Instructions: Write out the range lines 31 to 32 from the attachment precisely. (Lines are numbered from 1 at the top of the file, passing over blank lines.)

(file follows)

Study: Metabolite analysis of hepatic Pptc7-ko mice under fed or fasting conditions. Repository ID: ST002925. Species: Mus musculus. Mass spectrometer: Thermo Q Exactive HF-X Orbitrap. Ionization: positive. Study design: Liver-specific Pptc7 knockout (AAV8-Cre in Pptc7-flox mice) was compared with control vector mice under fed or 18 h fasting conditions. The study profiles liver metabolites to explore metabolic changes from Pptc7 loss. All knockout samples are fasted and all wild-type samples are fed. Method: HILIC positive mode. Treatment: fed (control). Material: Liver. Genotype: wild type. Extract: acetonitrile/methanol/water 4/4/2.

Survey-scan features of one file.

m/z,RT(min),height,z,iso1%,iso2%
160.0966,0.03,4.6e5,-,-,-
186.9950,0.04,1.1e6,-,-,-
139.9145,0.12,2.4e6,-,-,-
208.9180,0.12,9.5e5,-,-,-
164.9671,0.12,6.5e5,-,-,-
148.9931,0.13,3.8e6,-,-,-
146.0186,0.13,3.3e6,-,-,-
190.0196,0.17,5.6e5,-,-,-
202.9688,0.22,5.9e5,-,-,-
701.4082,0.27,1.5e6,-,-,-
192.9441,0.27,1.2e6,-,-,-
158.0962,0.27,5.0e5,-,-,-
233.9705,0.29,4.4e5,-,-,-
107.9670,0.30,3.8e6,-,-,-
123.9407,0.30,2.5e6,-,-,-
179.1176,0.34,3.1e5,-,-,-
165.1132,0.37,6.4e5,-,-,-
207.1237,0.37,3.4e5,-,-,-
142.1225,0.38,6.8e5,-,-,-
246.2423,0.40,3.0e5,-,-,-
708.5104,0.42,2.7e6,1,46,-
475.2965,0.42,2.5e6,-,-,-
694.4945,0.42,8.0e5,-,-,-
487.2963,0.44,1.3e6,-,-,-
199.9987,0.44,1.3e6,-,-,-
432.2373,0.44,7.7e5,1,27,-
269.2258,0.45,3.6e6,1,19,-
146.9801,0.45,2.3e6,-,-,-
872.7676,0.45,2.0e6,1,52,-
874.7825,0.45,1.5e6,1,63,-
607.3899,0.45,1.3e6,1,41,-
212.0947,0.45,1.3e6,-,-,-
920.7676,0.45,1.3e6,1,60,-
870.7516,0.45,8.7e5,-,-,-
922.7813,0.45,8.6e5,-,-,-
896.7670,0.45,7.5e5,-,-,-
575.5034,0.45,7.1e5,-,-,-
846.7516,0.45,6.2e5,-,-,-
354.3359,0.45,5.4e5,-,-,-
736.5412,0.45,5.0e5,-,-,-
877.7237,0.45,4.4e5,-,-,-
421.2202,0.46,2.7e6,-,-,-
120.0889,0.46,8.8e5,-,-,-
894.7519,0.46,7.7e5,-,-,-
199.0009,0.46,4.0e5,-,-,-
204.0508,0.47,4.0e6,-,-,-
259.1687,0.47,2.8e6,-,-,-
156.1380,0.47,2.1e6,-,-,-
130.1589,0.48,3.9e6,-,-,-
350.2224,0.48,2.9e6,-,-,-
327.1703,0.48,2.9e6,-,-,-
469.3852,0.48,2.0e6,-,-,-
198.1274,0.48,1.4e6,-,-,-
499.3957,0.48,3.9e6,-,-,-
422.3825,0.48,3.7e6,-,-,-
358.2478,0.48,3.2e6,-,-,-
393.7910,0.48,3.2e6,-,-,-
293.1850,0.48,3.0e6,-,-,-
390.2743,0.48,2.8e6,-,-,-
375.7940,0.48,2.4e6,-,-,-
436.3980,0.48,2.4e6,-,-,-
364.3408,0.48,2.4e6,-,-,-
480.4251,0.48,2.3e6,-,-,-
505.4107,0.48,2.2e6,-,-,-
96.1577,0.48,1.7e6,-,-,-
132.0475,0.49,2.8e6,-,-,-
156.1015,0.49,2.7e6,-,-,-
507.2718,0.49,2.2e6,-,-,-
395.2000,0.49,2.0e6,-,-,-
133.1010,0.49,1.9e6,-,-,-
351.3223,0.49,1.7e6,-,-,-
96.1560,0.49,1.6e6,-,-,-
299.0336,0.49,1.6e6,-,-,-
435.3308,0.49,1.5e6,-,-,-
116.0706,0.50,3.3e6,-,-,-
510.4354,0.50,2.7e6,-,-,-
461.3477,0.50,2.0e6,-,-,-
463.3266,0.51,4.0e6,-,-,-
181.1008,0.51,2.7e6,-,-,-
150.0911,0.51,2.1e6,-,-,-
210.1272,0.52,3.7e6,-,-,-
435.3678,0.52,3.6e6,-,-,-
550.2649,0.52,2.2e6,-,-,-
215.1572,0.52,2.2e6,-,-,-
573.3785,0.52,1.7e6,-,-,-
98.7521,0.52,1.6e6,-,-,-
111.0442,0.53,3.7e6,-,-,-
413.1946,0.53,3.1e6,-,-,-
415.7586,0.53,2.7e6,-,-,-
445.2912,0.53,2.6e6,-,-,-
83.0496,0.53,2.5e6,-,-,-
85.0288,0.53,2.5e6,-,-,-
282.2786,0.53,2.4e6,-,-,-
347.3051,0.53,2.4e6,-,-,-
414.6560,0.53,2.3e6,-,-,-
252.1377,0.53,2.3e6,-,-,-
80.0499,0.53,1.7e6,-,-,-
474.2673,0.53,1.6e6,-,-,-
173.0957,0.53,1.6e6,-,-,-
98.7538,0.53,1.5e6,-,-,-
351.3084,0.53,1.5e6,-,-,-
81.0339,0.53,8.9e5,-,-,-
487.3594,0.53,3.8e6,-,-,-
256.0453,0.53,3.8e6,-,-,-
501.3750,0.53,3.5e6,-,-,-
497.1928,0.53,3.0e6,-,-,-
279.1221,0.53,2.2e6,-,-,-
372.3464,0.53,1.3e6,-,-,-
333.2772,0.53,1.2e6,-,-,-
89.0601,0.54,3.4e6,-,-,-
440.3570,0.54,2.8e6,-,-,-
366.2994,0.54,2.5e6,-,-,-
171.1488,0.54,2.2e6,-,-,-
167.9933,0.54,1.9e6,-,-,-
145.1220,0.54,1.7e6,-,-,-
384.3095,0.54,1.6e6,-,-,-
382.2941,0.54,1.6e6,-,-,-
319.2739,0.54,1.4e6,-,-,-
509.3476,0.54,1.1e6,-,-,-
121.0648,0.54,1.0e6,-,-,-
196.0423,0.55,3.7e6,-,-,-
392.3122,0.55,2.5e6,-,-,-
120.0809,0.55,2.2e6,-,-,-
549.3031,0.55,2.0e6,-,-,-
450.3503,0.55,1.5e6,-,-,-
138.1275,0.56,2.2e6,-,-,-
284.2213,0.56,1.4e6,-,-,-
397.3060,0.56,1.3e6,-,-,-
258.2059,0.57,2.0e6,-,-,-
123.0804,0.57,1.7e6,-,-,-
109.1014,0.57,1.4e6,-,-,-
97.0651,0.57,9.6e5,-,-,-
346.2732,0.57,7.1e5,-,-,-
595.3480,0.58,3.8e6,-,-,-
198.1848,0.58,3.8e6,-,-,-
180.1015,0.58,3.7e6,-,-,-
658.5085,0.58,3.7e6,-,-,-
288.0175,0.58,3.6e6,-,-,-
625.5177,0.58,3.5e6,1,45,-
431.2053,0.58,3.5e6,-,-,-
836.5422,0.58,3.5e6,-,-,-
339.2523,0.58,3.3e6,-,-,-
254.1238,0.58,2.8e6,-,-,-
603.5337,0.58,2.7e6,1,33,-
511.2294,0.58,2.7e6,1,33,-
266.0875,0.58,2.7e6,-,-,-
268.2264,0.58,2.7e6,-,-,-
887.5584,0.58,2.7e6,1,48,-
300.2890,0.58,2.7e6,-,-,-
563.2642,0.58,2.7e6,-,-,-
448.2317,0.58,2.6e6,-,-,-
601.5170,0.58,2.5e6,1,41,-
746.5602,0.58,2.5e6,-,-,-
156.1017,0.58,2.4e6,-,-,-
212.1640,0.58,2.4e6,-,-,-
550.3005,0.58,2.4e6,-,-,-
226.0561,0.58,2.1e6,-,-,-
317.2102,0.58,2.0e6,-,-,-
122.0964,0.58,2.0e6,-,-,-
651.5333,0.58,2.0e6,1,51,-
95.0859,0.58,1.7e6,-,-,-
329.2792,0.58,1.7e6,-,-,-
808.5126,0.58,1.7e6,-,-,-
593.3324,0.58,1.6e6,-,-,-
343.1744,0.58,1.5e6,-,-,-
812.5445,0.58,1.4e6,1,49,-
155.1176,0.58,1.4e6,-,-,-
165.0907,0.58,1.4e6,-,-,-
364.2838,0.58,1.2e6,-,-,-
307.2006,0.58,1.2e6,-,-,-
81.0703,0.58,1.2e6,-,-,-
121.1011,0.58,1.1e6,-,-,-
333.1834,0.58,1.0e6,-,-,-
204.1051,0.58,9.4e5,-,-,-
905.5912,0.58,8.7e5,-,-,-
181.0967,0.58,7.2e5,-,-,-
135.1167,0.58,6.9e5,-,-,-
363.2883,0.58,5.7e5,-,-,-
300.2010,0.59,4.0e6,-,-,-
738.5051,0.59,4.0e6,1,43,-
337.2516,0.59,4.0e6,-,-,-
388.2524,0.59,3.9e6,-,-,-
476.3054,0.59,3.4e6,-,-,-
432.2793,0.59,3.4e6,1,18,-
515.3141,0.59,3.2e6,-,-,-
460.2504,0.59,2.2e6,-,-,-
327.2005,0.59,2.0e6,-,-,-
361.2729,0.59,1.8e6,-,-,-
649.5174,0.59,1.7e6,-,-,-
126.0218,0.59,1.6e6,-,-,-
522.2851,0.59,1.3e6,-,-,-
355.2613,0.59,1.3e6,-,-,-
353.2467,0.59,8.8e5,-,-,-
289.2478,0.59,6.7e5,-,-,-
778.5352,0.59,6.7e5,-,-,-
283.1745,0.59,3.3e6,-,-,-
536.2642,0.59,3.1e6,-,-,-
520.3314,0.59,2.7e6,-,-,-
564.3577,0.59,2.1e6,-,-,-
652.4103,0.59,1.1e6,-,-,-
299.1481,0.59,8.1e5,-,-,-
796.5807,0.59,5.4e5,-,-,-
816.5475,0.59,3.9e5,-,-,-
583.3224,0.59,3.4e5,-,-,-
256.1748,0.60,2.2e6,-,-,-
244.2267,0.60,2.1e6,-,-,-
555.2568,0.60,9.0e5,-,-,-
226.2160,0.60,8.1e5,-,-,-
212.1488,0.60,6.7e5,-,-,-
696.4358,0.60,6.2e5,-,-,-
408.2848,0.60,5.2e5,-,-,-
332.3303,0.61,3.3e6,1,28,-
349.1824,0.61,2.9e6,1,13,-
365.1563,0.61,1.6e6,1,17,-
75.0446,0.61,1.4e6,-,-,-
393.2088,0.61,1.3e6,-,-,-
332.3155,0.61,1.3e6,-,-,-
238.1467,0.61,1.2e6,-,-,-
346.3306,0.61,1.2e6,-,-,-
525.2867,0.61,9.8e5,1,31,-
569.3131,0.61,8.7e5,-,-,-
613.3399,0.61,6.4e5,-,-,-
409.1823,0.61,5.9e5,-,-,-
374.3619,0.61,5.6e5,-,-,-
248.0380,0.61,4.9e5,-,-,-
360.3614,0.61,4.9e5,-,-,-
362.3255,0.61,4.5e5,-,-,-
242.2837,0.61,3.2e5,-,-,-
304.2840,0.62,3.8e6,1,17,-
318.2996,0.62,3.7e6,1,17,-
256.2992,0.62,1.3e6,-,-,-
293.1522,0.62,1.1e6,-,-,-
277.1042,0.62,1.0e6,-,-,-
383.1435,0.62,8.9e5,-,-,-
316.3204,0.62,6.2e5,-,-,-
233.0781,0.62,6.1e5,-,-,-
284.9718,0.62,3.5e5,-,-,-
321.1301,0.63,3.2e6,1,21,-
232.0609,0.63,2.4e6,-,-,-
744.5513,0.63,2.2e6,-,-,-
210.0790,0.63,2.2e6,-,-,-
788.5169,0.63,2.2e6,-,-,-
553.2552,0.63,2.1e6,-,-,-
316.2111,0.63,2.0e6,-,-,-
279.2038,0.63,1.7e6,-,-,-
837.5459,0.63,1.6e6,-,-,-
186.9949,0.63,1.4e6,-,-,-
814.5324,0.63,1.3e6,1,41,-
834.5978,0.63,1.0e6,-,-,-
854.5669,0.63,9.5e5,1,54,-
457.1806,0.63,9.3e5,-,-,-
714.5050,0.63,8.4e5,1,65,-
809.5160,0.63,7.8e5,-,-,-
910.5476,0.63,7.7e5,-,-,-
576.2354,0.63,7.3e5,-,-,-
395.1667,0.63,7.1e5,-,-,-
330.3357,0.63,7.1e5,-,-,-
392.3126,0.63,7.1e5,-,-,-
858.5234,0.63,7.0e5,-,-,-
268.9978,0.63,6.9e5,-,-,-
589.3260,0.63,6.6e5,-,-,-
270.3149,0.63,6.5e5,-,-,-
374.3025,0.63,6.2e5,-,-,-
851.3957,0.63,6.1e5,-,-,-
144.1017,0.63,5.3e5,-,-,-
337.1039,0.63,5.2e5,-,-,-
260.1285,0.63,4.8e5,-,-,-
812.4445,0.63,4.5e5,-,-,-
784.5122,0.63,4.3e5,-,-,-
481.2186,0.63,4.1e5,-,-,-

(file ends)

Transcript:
146.9801,0.45,2.3e6,-,-,-
872.7676,0.45,2.0e6,1,52,-